In a precedential decision, the Patent Trial and Appeal Board (PTAB) upheld the longstanding US Patent and Trademark Office (PTO) practice of using a lower threshold to assess claim indefiniteness during prosecution relative to the Nautilus standard applied by courts. Ex parte McAward, Appeal No. 2015-006416 (PTAB, Aug. 25, 2017) (Horner, APJ) (precedential).

The appellant sought review of the Examiner’s rejection of claims as indefinite under 35 USC § 112, second paragraph, and as unpatentable under 35 USC § 103(a), based on a “configured to” limitation in the claims. The PTAB has designated the portion of the decision directed to the analysis of the rejection under § 112 as precedential.

The PTAB first explained the process of applying § 112 during examination of a patent application—a process that includes determining the scope of the claims, applying the broadest reasonable interpretation standard. Proceeding to discuss indefiniteness, the PTAB applied the approach approved by the US Court of Appeals for the Federal Circuit in In re Packard, in which a “claim is indefinite when it contains words or phrases whose meaning is unclear.” The PTAB noted that “claims are required to be cast in clear—as opposed to ambiguous, vague, indefinite—terms” and explained that the “broadest reasonable interpretation standard differs from the claim interpretation standard used during patent litigation in the federal courts.” The PTAB also noted, however, that the “Supreme Court has recognized ‘a degree of inconsistency in the standards used between the courts and the agency’ in claim interpretation,” and the “Court approved of the distinction, explaining that ‘construing a patent claim according to its broadest reasonable construction helps to protect the public.’”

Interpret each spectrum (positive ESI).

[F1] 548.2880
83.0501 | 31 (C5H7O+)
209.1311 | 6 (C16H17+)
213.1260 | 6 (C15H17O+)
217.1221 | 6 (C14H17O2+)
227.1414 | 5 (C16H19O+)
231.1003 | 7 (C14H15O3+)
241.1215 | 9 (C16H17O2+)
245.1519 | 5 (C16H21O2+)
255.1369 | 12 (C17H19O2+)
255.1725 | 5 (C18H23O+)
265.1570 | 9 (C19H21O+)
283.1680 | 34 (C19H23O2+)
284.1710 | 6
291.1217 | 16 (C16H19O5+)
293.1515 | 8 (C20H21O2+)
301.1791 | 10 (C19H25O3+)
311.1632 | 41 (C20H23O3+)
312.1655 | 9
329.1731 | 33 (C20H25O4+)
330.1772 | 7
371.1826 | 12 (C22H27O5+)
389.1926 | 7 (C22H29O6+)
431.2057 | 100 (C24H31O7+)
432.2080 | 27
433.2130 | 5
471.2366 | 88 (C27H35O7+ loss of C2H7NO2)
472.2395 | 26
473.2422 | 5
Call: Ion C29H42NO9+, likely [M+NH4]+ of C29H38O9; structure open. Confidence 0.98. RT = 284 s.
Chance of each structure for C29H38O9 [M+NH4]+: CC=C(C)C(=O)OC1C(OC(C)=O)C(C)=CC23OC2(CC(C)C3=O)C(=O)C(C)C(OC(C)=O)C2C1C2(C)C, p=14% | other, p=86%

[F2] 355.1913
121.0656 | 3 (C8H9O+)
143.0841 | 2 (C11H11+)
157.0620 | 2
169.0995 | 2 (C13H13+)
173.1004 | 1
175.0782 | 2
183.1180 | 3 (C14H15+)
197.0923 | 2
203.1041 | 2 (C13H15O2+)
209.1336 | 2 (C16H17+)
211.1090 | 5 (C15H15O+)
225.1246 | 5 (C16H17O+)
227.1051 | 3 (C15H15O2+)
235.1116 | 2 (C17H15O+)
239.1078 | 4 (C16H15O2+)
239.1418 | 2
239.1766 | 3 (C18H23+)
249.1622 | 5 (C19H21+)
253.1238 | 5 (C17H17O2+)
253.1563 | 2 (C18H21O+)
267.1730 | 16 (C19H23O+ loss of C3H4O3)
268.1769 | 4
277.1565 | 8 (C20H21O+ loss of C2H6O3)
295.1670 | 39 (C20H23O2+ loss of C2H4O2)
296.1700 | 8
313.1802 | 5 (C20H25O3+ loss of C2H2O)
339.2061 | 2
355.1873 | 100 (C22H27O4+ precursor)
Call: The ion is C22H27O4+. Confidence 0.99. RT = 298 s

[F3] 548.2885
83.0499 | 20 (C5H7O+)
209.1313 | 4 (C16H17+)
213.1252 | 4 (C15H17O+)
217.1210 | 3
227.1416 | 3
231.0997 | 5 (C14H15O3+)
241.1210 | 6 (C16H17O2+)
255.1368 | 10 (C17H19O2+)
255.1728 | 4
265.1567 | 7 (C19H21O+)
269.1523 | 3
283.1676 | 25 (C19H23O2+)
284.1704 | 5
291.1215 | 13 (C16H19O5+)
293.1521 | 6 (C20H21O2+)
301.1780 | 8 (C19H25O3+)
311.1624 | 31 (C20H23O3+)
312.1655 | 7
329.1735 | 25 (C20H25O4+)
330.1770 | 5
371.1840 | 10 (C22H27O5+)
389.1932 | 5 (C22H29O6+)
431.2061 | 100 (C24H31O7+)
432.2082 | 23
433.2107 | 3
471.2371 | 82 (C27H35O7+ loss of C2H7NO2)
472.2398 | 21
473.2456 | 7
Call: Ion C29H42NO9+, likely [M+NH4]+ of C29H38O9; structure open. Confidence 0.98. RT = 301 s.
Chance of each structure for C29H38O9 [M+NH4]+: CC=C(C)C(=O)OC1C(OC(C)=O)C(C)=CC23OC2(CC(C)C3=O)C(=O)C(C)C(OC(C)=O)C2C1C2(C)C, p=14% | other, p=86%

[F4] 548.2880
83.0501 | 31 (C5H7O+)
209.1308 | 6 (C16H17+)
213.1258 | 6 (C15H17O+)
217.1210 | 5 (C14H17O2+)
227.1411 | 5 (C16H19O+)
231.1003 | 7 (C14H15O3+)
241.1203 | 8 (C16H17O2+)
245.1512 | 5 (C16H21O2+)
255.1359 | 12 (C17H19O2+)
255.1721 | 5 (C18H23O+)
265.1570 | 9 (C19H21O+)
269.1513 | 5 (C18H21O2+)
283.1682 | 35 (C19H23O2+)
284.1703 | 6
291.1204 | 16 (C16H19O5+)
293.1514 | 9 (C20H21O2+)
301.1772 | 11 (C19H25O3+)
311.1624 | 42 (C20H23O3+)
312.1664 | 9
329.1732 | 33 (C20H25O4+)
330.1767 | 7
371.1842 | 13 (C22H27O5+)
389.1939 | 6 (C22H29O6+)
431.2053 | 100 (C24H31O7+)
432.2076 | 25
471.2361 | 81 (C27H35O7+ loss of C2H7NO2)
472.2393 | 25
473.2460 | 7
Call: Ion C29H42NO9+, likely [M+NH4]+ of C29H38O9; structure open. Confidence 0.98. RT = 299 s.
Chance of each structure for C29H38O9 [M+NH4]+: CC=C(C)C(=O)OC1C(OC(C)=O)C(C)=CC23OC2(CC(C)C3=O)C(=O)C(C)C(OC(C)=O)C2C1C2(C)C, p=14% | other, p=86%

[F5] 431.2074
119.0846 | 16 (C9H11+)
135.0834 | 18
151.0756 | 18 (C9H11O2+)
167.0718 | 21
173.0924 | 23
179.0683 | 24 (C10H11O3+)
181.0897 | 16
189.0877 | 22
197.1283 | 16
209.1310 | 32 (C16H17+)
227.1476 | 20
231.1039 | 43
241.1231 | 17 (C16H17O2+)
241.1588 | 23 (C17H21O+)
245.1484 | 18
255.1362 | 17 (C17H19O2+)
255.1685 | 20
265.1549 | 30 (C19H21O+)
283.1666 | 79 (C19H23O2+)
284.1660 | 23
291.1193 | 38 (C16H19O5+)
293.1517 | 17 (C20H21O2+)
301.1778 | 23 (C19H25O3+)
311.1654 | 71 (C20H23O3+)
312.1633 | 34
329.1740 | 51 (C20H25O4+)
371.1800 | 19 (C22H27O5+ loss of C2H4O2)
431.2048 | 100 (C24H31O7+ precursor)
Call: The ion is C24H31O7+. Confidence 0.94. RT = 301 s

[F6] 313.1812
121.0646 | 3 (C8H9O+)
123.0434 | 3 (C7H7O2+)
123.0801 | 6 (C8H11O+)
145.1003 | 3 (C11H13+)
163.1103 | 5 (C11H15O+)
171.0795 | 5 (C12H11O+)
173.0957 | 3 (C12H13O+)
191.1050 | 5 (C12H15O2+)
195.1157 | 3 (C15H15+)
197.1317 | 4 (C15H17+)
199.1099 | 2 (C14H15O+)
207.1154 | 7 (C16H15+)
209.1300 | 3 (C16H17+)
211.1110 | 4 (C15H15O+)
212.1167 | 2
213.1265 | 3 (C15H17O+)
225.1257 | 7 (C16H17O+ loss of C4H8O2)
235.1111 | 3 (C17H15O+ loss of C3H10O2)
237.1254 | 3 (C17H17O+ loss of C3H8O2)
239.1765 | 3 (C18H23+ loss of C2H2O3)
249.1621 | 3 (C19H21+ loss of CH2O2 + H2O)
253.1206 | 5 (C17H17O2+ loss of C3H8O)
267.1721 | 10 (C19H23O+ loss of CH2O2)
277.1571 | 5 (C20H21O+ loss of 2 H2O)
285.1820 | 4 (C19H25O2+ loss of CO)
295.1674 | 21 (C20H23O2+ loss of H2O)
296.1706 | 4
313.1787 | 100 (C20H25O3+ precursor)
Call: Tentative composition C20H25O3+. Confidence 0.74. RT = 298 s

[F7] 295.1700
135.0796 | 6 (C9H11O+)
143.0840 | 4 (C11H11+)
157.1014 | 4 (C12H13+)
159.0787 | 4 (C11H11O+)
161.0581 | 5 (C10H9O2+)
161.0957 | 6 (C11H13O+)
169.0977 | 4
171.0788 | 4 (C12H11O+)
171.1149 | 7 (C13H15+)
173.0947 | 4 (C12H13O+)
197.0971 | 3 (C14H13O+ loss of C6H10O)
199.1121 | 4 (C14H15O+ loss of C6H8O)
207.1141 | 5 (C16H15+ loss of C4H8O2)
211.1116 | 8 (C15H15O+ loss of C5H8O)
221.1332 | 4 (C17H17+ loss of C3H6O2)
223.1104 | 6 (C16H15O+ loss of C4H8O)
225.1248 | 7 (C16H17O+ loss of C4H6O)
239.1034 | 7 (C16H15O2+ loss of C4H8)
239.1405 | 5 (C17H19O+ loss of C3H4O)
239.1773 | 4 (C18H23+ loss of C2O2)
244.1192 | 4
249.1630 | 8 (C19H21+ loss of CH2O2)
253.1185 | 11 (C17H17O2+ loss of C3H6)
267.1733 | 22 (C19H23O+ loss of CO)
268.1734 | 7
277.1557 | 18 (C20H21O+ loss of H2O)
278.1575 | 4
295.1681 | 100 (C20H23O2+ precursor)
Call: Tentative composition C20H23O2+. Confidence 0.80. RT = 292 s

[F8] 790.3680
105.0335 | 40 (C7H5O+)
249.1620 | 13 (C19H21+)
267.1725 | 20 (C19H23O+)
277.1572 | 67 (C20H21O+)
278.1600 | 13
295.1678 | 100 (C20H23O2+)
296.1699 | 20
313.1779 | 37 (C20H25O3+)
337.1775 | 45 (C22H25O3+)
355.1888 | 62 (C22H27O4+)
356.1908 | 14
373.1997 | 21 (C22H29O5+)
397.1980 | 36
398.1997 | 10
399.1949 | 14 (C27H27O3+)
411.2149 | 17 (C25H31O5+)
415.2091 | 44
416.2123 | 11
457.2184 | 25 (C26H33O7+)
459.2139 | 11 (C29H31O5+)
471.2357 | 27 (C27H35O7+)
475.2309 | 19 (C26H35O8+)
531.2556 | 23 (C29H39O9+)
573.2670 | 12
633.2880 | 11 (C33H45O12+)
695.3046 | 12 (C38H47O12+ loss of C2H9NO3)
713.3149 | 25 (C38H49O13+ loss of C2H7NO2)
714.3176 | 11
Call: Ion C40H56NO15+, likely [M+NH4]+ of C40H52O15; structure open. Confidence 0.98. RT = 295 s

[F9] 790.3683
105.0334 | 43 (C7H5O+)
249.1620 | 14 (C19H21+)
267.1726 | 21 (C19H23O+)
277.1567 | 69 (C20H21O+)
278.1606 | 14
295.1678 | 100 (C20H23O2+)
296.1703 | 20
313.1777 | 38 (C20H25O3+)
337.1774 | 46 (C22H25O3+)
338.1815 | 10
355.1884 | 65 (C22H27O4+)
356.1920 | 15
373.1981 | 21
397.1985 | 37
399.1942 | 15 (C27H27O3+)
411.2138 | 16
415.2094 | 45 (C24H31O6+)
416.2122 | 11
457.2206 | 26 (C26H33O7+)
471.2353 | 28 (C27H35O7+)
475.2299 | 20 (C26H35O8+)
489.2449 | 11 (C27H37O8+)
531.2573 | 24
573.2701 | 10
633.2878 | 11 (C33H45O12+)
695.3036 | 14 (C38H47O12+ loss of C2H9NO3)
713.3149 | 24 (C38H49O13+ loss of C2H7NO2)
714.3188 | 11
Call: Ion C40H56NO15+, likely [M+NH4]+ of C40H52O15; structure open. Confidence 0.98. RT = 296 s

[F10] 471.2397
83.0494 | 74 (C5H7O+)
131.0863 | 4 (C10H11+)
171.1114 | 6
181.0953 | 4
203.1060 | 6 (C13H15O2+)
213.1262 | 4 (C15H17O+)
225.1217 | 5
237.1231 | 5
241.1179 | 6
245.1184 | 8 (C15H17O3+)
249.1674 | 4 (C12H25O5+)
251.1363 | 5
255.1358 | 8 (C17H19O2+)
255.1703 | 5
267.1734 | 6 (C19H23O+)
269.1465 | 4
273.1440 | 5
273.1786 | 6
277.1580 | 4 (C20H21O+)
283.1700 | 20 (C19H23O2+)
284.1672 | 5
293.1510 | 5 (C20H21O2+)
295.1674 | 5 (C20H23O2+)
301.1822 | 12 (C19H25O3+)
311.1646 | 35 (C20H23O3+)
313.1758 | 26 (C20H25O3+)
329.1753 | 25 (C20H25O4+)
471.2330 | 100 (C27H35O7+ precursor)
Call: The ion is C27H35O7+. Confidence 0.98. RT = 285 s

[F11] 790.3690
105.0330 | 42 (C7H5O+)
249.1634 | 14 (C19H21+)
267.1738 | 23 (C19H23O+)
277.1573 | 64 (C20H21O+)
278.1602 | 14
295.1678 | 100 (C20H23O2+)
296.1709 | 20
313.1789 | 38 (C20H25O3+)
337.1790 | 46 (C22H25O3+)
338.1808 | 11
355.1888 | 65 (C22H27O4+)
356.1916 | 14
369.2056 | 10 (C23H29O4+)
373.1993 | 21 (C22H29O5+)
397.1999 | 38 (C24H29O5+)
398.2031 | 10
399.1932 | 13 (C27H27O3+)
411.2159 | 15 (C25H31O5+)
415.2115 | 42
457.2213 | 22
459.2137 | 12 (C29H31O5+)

Thus, the PTO’s “application of the broadest reasonable interpretation for pending claims and its employment of an interactive process for resolving ambiguities during prosecution results in . . . a lower threshold for ambiguity than a court’s.”

The PTAB noted that the Supreme Court’s approach to assessing indefiniteness, detailed in its 2014 decision in Nautilus v. Biosig Instruments (IP Update, Vol. 17, No. 6), requires that a “patent’s claims, viewed in light of the specification and prosecution history, inform those skilled in the art about the scope of the invention with reasonable certainty.” The PTAB explained that when an issued patent is under review by a court, “simple amendments are impossible, the full prosecution record is available, and courts endeavor to adopt saving constructions.” However, the PTAB noted the PTO’s participation in the Nautilus case and its position that was not “intended to overturn the PTO’s longstanding practice,” concluding that Nautilus does not “mandate a change in the Office’s approach to indefiniteness in patent-examination matters in which . . . the claims are interpreted under the broadest reasonable interpretation standard.”

Applying the Packard standard to the claims rejected under § 112 as indefinite, the PTAB agreed with the Examiner that the “configured to” limitation in question was “vague and unclear, and that a person having ordinary skill in the art would not be able to discern the metes and bounds of the claimed invention in light of this claim language.” Accordingly, the PTAB affirmed the rejection of the claims as indefinite.

Practice Note: Applicants should take advantage of the interactive process with an examiner during patent prosecution to resolve potential ambiguities of a claim while capturing as much claim breadth as the PTO will allow.